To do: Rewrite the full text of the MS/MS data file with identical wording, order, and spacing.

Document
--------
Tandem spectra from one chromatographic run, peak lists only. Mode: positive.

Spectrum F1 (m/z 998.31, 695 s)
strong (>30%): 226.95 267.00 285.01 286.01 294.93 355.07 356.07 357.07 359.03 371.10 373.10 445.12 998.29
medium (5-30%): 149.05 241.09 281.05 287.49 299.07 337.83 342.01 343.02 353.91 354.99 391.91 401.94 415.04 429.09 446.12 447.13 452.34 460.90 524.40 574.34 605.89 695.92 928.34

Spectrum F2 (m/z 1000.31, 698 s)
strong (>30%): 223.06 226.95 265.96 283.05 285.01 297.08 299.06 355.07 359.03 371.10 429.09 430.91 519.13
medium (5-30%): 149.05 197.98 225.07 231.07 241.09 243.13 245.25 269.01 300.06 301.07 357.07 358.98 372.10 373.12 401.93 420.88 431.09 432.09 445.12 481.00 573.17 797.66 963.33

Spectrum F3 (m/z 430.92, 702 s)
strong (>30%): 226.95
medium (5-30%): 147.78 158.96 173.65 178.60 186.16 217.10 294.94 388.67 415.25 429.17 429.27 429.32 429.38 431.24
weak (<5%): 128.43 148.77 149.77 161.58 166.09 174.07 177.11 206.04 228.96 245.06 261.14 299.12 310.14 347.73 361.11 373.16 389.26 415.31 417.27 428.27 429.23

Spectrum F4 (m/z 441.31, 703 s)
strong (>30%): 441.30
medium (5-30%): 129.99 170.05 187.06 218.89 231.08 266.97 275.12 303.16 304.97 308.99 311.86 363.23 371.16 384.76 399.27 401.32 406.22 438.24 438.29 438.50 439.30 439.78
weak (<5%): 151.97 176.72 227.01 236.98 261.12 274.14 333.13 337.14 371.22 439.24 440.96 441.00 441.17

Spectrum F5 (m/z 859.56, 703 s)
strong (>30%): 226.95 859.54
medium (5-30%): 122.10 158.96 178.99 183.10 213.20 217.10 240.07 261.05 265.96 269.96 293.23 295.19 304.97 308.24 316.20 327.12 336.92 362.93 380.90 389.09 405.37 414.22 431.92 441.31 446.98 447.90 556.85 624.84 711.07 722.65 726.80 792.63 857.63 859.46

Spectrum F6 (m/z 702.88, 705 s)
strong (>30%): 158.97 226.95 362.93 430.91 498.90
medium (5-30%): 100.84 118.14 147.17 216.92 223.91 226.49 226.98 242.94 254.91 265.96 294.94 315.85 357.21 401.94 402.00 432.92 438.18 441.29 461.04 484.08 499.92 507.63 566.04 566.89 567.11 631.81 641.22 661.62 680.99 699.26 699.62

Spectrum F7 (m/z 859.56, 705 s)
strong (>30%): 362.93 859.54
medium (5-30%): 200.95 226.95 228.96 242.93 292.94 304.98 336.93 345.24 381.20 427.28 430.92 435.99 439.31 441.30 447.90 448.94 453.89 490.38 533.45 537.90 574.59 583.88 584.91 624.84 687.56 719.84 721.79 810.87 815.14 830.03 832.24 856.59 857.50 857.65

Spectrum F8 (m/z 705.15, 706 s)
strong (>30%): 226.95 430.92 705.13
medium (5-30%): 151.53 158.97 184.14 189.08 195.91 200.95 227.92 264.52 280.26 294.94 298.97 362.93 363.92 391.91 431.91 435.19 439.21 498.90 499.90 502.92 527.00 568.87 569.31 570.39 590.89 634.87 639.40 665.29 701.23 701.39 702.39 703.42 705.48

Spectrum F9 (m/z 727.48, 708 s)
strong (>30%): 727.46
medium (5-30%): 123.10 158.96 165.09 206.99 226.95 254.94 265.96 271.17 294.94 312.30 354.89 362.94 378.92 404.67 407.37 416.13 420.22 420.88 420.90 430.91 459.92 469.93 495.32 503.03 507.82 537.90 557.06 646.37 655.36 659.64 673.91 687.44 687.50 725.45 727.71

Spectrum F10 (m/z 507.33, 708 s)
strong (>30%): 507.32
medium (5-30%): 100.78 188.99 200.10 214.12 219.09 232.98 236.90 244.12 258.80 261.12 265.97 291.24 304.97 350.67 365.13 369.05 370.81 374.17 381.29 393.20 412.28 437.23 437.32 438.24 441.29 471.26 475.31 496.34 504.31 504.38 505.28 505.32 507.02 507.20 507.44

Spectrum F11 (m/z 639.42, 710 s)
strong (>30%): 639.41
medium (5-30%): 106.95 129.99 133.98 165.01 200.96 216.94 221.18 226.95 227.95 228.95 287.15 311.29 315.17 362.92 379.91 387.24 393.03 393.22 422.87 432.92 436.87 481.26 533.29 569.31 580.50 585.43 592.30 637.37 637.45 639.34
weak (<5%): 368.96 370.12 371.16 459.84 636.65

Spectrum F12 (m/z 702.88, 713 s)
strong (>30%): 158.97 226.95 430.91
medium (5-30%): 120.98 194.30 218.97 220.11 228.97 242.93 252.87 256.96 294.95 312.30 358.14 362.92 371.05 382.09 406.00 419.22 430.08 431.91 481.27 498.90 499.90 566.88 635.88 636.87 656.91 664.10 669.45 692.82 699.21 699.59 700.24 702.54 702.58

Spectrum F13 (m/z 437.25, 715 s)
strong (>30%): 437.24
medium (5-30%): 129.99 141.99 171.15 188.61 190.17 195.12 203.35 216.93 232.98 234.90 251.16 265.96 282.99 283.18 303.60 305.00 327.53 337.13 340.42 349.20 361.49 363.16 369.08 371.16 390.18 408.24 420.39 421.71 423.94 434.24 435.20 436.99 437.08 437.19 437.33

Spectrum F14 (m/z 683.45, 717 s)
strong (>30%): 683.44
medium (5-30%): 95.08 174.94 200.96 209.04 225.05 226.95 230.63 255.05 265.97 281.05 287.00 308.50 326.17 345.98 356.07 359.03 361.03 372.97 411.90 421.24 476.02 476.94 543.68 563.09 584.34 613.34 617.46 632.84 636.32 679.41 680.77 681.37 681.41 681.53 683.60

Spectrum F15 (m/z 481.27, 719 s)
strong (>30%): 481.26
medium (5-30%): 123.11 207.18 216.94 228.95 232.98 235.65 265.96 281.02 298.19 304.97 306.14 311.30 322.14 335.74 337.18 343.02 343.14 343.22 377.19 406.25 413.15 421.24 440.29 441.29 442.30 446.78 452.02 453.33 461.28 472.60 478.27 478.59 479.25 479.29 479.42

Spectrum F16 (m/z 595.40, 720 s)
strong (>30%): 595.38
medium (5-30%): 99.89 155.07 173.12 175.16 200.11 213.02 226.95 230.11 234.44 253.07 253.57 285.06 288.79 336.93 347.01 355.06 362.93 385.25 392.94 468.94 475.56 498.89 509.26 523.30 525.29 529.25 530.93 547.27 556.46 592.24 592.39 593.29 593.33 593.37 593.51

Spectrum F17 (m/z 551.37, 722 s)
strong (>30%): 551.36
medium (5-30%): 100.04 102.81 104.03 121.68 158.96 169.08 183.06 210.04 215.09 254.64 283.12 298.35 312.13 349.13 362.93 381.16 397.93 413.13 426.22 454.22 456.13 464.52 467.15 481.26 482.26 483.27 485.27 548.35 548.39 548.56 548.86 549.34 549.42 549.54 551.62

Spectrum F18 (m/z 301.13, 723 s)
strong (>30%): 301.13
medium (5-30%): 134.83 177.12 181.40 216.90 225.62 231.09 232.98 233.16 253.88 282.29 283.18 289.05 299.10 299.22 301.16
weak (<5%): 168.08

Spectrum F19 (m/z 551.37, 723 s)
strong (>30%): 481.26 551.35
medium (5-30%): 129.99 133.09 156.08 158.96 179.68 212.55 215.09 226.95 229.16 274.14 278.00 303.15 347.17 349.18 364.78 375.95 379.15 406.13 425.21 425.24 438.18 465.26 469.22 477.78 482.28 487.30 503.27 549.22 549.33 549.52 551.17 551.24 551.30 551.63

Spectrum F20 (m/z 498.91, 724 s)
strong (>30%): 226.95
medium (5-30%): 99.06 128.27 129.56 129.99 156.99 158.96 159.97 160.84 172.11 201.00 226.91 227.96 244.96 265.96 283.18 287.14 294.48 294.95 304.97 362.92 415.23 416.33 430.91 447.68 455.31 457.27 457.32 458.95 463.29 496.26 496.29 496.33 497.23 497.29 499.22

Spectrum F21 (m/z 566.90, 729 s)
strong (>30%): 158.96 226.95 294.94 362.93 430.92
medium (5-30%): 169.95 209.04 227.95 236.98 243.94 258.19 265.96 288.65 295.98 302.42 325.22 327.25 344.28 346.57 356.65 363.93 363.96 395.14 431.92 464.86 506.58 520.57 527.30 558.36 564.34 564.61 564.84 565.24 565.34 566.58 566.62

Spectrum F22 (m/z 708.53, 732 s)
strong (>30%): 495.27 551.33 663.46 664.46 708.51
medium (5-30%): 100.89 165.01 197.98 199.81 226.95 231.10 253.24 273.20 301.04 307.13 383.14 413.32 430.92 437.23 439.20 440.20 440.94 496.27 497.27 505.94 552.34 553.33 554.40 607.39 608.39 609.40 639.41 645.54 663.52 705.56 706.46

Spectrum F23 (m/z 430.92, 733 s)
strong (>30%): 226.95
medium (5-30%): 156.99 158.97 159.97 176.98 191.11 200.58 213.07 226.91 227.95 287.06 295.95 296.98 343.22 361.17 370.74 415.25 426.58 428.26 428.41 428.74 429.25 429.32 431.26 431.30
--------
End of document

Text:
Tandem spectra from one chromatographic run, peak lists only. Mode: positive.

Spectrum F1 (m/z 998.31, 695 s)
strong (>30%): 226.95 267.00 285.01 286.01 294.93 355.07 356.07 357.07 359.03 371.10 373.10 445.12 998.29
medium (5-30%): 149.05 241.09 281.05 287.49 299.07 337.83 342.01 343.02 353.91 354.99 391.91 401.94 415.04 429.09 446.12 447.13 452.34 460.90 524.40 574.34 605.89 695.92 928.34

Spectrum F2 (m/z 1000.31, 698 s)
strong (>30%): 223.06 226.95 265.96 283.05 285.01 297.08 299.06 355.07 359.03 371.10 429.09 430.91 519.13
medium (5-30%): 149.05 197.98 225.07 231.07 241.09 243.13 245.25 269.01 300.06 301.07 357.07 358.98 372.10 373.12 401.93 420.88 431.09 432.09 445.12 481.00 573.17 797.66 963.33

Spectrum F3 (m/z 430.92, 702 s)
strong (>30%): 226.95
medium (5-30%): 147.78 158.96 173.65 178.60 186.16 217.10 294.94 388.67 415.25 429.17 429.27 429.32 429.38 431.24
weak (<5%): 128.43 148.77 149.77 161.58 166.09 174.07 177.11 206.04 228.96 245.06 261.14 299.12 310.14 347.73 361.11 373.16 389.26 415.31 417.27 428.27 429.23

Spectrum F4 (m/z 441.31, 703 s)
strong (>30%): 441.30
medium (5-30%): 129.99 170.05 187.06 218.89 231.08 266.97 275.12 303.16 304.97 308.99 311.86 363.23 371.16 384.76 399.27 401.32 406.22 438.24 438.29 438.50 439.30 439.78
weak (<5%): 151.97 176.72 227.01 236.98 261.12 274.14 333.13 337.14 371.22 439.24 440.96 441.00 441.17

Spectrum F5 (m/z 859.56, 703 s)
strong (>30%): 226.95 859.54
medium (5-30%): 122.10 158.96 178.99 183.10 213.20 217.10 240.07 261.05 265.96 269.96 293.23 295.19 304.97 308.24 316.20 327.12 336.92 362.93 380.90 389.09 405.37 414.22 431.92 441.31 446.98 447.90 556.85 624.84 711.07 722.65 726.80 792.63 857.63 859.46

Spectrum F6 (m/z 702.88, 705 s)
strong (>30%): 158.97 226.95 362.93 430.91 498.90
medium (5-30%): 100.84 118.14 147.17 216.92 223.91 226.49 226.98 242.94 254.91 265.96 294.94 315.85 357.21 401.94 402.00 432.92 438.18 441.29 461.04 484.08 499.92 507.63 566.04 566.89 567.11 631.81 641.22 661.62 680.99 699.26 699.62

Spectrum F7 (m/z 859.56, 705 s)
strong (>30%): 362.93 859.54
medium (5-30%): 200.95 226.95 228.96 242.93 292.94 304.98 336.93 345.24 381.20 427.28 430.92 435.99 439.31 441.30 447.90 448.94 453.89 490.38 533.45 537.90 574.59 583.88 584.91 624.84 687.56 719.84 721.79 810.87 815.14 830.03 832.24 856.59 857.50 857.65

Spectrum F8 (m/z 705.15, 706 s)
strong (>30%): 226.95 430.92 705.13
medium (5-30%): 151.53 158.97 184.14 189.08 195.91 200.95 227.92 264.52 280.26 294.94 298.97 362.93 363.92 391.91 431.91 435.19 439.21 498.90 499.90 502.92 527.00 568.87 569.31 570.39 590.89 634.87 639.40 665.29 701.23 701.39 702.39 703.42 705.48

Spectrum F9 (m/z 727.48, 708 s)
strong (>30%): 727.46
medium (5-30%): 123.10 158.96 165.09 206.99 226.95 254.94 265.96 271.17 294.94 312.30 354.89 362.94 378.92 404.67 407.37 416.13 420.22 420.88 420.90 430.91 459.92 469.93 495.32 503.03 507.82 537.90 557.06 646.37 655.36 659.64 673.91 687.44 687.50 725.45 727.71

Spectrum F10 (m/z 507.33, 708 s)
strong (>30%): 507.32
medium (5-30%): 100.78 188.99 200.10 214.12 219.09 232.98 236.90 244.12 258.80 261.12 265.97 291.24 304.97 350.67 365.13 369.05 370.81 374.17 381.29 393.20 412.28 437.23 437.32 438.24 441.29 471.26 475.31 496.34 504.31 504.38 505.28 505.32 507.02 507.20 507.44

Spectrum F11 (m/z 639.42, 710 s)
strong (>30%): 639.41
medium (5-30%): 106.95 129.99 133.98 165.01 200.96 216.94 221.18 226.95 227.95 228.95 287.15 311.29 315.17 362.92 379.91 387.24 393.03 393.22 422.87 432.92 436.87 481.26 533.29 569.31 580.50 585.43 592.30 637.37 637.45 639.34
weak (<5%): 368.96 370.12 371.16 459.84 636.65

Spectrum F12 (m/z 702.88, 713 s)
strong (>30%): 158.97 226.95 430.91
medium (5-30%): 120.98 194.30 218.97 220.11 228.97 242.93 252.87 256.96 294.95 312.30 358.14 362.92 371.05 382.09 406.00 419.22 430.08 431.91 481.27 498.90 499.90 566.88 635.88 636.87 656.91 664.10 669.45 692.82 699.21 699.59 700.24 702.54 702.58

Spectrum F13 (m/z 437.25, 715 s)
strong (>30%): 437.24
medium (5-30%): 129.99 141.99 171.15 188.61 190.17 195.12 203.35 216.93 232.98 234.90 251.16 265.96 282.99 283.18 303.60 305.00 327.53 337.13 340.42 349.20 361.49 363.16 369.08 371.16 390.18 408.24 420.39 421.71 423.94 434.24 435.20 436.99 437.08 437.19 437.33

Spectrum F14 (m/z 683.45, 717 s)
strong (>30%): 683.44
medium (5-30%): 95.08 174.94 200.96 209.04 225.05 226.95 230.63 255.05 265.97 281.05 287.00 308.50 326.17 345.98 356.07 359.03 361.03 372.97 411.90 421.24 476.02 476.94 543.68 563.09 584.34 613.34 617.46 632.84 636.32 679.41 680.77 681.37 681.41 681.53 683.60

Spectrum F15 (m/z 481.27, 719 s)
strong (>30%): 481.26
medium (5-30%): 123.11 207.18 216.94 228.95 232.98 235.65 265.96 281.02 298.19 304.97 306.14 311.30 322.14 335.74 337.18 343.02 343.14 343.22 377.19 406.25 413.15 421.24 440.29 441.29 442.30 446.78 452.02 453.33 461.28 472.60 478.27 478.59 479.25 479.29 479.42

Spectrum F16 (m/z 595.40, 720 s)
strong (>30%): 595.38
medium (5-30%): 99.89 155.07 173.12 175.16 200.11 213.02 226.95 230.11 234.44 253.07 253.57 285.06 288.79 336.93 347.01 355.06 362.93 385.25 392.94 468.94 475.56 498.89 509.26 523.30 525.29 529.25 530.93 547.27 556.46 592.24 592.39 593.29 593.33 593.37 593.51

Spectrum F17 (m/z 551.37, 722 s)
strong (>30%): 551.36
medium (5-30%): 100.04 102.81 104.03 121.68 158.96 169.08 183.06 210.04 215.09 254.64 283.12 298.35 312.13 349.13 362.93 381.16 397.93 413.13 426.22 454.22 456.13 464.52 467.15 481.26 482.26 483.27 485.27 548.35 548.39 548.56 548.86 549.34 549.42 549.54 551.62

Spectrum F18 (m/z 301.13, 723 s)
strong (>30%): 301.13
medium (5-30%): 134.83 177.12 181.40 216.90 225.62 231.09 232.98 233.16 253.88 282.29 283.18 289.05 299.10 299.22 301.16
weak (<5%): 168.08

Spectrum F19 (m/z 551.37, 723 s)
strong (>30%): 481.26 551.35
medium (5-30%): 129.99 133.09 156.08 158.96 179.68 212.55 215.09 226.95 229.16 274.14 278.00 303.15 347.17 349.18 364.78 375.95 379.15 406.13 425.21 425.24 438.18 465.26 469.22 477.78 482.28 487.30 503.27 549.22 549.33 549.52 551.17 551.24 551.30 551.63

Spectrum F20 (m/z 498.91, 724 s)
strong (>30%): 226.95
medium (5-30%): 99.06 128.27 129.56 129.99 156.99 158.96 159.97 160.84 172.11 201.00 226.91 227.96 244.96 265.96 283.18 287.14 294.48 294.95 304.97 362.92 415.23 416.33 430.91 447.68 455.31 457.27 457.32 458.95 463.29 496.26 496.29 496.33 497.23 497.29 499.22

Spectrum F21 (m/z 566.90, 729 s)
strong (>30%): 158.96 226.95 294.94 362.93 430.92
medium (5-30%): 169.95 209.04 227.95 236.98 243.94 258.19 265.96 288.65 295.98 302.42 325.22 327.25 344.28 346.57 356.65 363.93 363.96 395.14 431.92 464.86 506.58 520.57 527.30 558.36 564.34 564.61 564.84 565.24 565.34 566.58 566.62

Spectrum F22 (m/z 708.53, 732 s)
strong (>30%): 495.27 551.33 663.46 664.46 708.51
medium (5-30%): 100.89 165.01 197.98 199.81 226.95 231.10 253.24 273.20 301.04 307.13 383.14 413.32 430.92 437.23 439.20 440.20 440.94 496.27 497.27 505.94 552.34 553.33 554.40 607.39 608.39 609.40 639.41 645.54 663.52 705.56 706.46

Spectrum F23 (m/z 430.92, 733 s)
strong (>30%): 226.95
medium (5-30%): 156.99 158.97 159.97 176.98 191.11 200.58 213.07 226.91 227.95 287.06 295.95 296.98 343.22 361.17 370.74 415.25 426.58 428.26 428.41 428.74 429.25 429.32 431.26 431.30